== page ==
The word “strike” has been a common source of stress for students and other community members, but it’s not an outcome that teachers want to reach. According to Lambert, “Teachers don’t want to strike. That means that we aren’t with our students, that means our timelines for what we want to do in our classroom falls behind. It also means we don’t get paid, and if we’re struggling for money that’s a big deal.” While the possibility of a strike isn’t appealing, some teachers think that there is a real likelihood based on the district’s response in the past. Cornelius agrees with the fact that it’s not an option that educators are excited about, but she also thinks that there’s “over a 50% chance” that they will have to strike. However, an SBTA majority vote of 90% is needed in order to strike. One teacher said, “I think [the district’s] responses to the union’s demands in the past have indicated that they are not overly concerned about meeting the union’s demands…I’m continually surprised that the district is not more interested in a collaborative working relationship with their own employees.” Before the need to strike is reached, union leadership will be meeting with teachers from every school site until the end of September to establish the most important demands from educators and signing a public petition. Later, SBTA and SBUSD will be meeting at the negotiating table to try and reach an agreement in good faith.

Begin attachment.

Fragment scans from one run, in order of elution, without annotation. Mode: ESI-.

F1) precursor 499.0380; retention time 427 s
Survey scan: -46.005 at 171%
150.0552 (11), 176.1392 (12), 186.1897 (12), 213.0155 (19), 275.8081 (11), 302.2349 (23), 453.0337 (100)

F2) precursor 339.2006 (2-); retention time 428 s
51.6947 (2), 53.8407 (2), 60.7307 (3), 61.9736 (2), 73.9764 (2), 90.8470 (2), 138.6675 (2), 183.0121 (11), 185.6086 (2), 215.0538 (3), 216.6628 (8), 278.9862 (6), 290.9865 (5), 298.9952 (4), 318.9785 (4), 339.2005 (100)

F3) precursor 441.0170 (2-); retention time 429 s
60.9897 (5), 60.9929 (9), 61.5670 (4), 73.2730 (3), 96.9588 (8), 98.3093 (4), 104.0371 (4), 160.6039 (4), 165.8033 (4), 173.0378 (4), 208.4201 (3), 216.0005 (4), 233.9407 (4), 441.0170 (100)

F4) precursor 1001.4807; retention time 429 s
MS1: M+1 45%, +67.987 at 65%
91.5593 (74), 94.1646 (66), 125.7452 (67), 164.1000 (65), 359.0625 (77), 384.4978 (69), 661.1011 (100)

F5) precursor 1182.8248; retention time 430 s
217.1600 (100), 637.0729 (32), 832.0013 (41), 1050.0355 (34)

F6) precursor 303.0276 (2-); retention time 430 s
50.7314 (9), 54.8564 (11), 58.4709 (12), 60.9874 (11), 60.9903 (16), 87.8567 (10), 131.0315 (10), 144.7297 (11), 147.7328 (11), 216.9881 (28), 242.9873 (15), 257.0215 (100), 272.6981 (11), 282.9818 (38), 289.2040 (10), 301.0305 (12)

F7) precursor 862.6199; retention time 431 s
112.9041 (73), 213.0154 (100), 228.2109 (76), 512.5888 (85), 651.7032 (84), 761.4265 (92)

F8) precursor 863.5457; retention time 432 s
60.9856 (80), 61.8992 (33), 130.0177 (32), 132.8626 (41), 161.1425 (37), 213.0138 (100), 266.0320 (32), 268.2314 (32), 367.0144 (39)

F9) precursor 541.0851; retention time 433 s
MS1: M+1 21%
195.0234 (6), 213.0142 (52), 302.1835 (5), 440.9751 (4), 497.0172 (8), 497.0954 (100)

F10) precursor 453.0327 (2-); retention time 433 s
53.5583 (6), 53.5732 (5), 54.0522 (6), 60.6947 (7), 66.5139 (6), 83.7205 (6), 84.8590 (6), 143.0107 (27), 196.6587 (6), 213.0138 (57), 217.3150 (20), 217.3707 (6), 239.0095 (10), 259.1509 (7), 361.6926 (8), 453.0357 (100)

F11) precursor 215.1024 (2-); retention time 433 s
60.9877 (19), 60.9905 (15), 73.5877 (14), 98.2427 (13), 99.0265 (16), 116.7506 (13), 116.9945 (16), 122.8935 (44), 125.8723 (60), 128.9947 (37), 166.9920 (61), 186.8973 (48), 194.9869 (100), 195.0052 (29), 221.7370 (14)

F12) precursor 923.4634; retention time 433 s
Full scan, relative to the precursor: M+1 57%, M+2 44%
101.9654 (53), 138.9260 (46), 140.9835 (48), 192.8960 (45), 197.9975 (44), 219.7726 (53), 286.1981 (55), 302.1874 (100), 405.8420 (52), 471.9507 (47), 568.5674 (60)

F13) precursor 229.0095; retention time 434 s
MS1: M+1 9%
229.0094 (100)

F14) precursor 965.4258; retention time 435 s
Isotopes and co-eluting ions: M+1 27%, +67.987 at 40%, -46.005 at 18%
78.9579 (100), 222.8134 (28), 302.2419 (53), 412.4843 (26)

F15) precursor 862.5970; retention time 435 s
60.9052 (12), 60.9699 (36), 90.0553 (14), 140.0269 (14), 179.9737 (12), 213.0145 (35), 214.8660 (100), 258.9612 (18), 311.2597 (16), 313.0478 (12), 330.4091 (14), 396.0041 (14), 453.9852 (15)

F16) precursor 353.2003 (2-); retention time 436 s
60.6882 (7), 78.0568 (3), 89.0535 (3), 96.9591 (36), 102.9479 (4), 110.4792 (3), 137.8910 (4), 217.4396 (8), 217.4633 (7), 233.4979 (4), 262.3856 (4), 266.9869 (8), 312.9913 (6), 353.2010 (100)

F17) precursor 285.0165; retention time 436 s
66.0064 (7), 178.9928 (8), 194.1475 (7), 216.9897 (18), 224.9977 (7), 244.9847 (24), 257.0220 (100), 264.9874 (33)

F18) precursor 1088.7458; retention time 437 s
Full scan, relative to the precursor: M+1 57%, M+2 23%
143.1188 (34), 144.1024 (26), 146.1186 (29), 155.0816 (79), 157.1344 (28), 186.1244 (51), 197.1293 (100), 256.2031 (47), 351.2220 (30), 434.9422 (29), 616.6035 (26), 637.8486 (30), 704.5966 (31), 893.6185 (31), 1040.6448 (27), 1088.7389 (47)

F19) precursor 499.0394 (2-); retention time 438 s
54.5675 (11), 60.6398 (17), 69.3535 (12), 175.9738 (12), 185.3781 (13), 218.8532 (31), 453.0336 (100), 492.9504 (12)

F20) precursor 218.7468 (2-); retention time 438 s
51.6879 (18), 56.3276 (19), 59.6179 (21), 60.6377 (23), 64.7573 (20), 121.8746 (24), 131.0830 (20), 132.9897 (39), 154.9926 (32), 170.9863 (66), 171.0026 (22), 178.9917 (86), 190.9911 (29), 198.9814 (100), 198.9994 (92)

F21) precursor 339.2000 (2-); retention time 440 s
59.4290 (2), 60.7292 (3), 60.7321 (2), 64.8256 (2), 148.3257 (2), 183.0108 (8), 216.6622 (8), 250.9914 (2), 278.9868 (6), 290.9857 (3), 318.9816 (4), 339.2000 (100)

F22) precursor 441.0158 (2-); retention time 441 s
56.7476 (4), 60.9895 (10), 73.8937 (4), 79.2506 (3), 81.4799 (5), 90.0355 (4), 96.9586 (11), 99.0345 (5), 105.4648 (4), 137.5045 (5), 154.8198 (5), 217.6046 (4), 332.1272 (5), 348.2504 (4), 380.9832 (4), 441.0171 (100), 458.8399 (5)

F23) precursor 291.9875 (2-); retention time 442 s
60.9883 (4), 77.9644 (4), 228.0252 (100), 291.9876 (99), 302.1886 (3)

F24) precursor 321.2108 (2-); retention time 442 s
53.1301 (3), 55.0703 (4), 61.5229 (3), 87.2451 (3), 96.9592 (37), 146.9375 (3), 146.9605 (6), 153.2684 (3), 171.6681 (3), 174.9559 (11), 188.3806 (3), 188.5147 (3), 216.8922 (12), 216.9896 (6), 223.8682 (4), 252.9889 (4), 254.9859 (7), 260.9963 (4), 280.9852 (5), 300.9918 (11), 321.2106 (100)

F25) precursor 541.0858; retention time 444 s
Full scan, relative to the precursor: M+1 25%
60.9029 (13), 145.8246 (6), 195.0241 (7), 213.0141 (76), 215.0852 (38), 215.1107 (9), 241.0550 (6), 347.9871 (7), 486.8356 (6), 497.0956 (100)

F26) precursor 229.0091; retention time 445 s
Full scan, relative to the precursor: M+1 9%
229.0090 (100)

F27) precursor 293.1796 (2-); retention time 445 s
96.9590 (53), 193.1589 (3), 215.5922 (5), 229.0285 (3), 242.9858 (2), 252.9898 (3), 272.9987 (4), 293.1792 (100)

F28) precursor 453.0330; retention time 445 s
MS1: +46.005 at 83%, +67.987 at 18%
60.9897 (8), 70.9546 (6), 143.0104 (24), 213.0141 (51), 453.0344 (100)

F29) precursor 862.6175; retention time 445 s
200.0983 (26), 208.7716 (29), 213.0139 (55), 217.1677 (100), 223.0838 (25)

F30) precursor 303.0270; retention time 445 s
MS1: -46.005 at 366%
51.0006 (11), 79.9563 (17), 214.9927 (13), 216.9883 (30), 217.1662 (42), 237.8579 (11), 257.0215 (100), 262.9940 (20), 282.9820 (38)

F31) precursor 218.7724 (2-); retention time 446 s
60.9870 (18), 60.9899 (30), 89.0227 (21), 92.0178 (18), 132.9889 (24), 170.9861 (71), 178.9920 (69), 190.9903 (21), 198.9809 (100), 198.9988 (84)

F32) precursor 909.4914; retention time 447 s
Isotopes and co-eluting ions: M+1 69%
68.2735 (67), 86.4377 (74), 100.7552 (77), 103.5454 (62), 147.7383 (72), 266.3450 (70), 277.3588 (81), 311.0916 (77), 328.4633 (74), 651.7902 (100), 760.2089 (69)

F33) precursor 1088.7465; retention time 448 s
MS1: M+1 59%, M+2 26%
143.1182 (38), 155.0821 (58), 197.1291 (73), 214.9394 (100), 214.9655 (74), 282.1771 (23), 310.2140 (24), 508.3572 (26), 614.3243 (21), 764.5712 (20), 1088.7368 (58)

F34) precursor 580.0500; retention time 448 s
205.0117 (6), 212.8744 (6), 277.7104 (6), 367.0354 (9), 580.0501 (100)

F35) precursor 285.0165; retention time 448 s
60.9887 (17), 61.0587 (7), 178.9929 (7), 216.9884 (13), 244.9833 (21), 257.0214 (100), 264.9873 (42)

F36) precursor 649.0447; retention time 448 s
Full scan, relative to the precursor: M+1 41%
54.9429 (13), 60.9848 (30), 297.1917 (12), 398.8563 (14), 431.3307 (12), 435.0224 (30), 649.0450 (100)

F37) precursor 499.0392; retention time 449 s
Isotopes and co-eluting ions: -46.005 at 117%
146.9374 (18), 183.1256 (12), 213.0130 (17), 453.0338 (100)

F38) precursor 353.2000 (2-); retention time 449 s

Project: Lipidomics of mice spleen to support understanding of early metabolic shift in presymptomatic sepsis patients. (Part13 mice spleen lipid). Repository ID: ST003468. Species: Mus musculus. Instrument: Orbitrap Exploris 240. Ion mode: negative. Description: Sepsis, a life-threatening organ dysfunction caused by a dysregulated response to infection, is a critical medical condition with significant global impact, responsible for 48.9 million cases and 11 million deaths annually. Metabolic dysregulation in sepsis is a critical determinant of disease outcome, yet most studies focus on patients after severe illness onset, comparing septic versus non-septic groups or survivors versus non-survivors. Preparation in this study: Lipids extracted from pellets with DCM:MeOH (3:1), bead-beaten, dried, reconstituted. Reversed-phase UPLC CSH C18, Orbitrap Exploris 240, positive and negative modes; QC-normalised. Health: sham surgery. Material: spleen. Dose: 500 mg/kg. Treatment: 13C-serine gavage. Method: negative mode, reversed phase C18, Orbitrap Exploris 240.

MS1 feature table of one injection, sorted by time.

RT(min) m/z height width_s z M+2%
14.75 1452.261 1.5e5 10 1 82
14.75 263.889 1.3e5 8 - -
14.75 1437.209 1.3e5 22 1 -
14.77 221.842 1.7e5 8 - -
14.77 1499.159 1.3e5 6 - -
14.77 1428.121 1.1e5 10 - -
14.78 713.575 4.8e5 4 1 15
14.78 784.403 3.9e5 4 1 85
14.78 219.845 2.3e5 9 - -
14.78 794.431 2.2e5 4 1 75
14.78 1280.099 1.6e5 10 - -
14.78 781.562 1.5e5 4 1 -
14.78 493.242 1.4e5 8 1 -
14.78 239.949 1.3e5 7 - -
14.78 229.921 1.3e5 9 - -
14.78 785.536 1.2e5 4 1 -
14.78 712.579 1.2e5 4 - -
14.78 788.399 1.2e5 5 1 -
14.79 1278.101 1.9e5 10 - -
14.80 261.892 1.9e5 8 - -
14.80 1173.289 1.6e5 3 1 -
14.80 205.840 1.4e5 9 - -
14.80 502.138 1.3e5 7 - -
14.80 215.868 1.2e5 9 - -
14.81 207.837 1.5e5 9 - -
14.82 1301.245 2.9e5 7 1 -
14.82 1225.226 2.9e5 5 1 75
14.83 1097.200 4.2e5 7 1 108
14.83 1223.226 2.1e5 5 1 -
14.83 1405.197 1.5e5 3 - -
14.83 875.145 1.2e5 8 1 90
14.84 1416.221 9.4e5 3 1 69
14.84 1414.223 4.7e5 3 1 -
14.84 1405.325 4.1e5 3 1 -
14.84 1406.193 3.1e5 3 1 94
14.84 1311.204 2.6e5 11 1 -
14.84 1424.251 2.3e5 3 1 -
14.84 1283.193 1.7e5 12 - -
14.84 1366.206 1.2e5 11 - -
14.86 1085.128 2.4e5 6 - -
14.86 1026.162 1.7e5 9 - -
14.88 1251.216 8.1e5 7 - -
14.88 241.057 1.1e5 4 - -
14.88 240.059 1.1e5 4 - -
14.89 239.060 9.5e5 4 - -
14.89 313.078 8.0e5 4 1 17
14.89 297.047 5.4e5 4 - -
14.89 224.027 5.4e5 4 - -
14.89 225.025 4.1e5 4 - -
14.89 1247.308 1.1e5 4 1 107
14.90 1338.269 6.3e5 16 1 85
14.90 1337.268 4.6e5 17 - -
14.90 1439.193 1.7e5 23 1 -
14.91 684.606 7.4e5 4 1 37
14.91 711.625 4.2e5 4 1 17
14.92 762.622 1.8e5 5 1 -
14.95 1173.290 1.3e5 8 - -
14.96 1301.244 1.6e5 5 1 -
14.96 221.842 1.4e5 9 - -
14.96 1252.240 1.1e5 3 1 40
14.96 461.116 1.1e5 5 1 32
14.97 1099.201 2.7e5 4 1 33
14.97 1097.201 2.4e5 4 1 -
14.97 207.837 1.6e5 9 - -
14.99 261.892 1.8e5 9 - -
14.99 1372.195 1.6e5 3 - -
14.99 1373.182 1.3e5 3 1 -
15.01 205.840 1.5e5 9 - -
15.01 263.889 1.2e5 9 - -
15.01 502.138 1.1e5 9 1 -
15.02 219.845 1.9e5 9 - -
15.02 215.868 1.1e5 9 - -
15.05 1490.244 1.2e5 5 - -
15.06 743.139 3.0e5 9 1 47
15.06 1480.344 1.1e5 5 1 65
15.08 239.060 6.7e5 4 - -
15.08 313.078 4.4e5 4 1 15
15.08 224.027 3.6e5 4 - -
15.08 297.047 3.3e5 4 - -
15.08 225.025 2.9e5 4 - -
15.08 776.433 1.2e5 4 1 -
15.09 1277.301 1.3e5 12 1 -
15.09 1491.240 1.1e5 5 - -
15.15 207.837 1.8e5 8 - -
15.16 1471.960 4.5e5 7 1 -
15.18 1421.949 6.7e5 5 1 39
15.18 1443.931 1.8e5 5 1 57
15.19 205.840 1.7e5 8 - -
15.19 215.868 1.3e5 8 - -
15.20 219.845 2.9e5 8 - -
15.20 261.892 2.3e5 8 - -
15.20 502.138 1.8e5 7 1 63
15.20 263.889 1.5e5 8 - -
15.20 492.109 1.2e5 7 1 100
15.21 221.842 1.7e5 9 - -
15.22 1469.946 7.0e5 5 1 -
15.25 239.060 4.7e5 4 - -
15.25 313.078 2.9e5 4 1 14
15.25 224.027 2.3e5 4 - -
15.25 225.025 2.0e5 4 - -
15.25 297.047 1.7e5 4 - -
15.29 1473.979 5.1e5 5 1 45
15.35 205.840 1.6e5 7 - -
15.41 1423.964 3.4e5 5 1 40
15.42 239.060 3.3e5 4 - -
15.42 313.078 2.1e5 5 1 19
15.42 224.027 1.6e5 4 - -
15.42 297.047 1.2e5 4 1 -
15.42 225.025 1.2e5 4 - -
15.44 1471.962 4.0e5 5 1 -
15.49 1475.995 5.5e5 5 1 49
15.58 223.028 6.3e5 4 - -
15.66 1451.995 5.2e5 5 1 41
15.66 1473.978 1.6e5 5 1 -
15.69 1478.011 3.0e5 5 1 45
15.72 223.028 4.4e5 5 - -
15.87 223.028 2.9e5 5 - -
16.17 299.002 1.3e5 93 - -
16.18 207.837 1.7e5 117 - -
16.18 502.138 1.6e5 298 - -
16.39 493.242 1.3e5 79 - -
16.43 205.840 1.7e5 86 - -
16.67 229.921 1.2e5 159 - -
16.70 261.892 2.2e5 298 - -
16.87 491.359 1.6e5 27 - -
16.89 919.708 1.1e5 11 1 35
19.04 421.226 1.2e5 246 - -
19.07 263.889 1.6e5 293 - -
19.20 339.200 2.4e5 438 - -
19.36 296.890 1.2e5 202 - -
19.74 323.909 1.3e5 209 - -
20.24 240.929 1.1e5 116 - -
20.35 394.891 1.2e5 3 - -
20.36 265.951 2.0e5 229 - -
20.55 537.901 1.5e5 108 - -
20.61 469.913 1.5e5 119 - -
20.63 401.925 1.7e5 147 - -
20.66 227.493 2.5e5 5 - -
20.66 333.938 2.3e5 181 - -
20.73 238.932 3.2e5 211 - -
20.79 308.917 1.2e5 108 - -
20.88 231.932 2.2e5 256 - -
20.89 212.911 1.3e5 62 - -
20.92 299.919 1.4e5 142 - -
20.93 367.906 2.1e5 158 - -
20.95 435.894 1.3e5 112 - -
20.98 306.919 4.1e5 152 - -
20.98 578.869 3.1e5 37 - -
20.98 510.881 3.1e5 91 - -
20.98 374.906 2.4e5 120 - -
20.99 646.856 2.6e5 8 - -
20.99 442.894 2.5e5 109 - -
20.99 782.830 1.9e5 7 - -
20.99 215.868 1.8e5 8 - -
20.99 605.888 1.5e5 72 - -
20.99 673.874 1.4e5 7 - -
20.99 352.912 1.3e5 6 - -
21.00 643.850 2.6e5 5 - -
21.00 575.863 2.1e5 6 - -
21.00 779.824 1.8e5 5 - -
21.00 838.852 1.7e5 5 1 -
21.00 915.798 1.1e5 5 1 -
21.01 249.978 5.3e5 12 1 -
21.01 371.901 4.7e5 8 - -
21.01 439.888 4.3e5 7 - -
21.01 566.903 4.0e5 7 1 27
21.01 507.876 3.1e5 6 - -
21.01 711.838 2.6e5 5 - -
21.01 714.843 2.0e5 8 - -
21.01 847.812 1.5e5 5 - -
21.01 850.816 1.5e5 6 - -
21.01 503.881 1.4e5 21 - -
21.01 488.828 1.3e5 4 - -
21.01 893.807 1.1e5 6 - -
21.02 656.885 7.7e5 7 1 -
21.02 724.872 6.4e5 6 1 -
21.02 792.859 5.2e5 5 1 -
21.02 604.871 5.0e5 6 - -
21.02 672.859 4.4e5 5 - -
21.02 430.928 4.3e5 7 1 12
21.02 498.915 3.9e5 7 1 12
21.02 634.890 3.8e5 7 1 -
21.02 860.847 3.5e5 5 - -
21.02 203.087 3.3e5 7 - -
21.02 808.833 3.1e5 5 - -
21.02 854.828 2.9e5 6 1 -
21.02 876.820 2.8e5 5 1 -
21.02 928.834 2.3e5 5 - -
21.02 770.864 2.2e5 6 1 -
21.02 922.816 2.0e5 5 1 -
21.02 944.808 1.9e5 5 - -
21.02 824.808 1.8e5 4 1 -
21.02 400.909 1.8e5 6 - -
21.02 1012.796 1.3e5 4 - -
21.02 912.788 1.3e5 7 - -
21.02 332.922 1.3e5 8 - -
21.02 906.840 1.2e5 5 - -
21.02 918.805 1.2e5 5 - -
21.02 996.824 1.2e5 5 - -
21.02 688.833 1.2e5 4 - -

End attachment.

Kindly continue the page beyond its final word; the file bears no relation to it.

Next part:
The beginning of the year is an important time for students, but it’s also the beginning of the long process of negotiations between the district and educators. As the school year goes on, the future of our teachers and education hangs in the balance.
[Image courtesy of Krystine Hastie]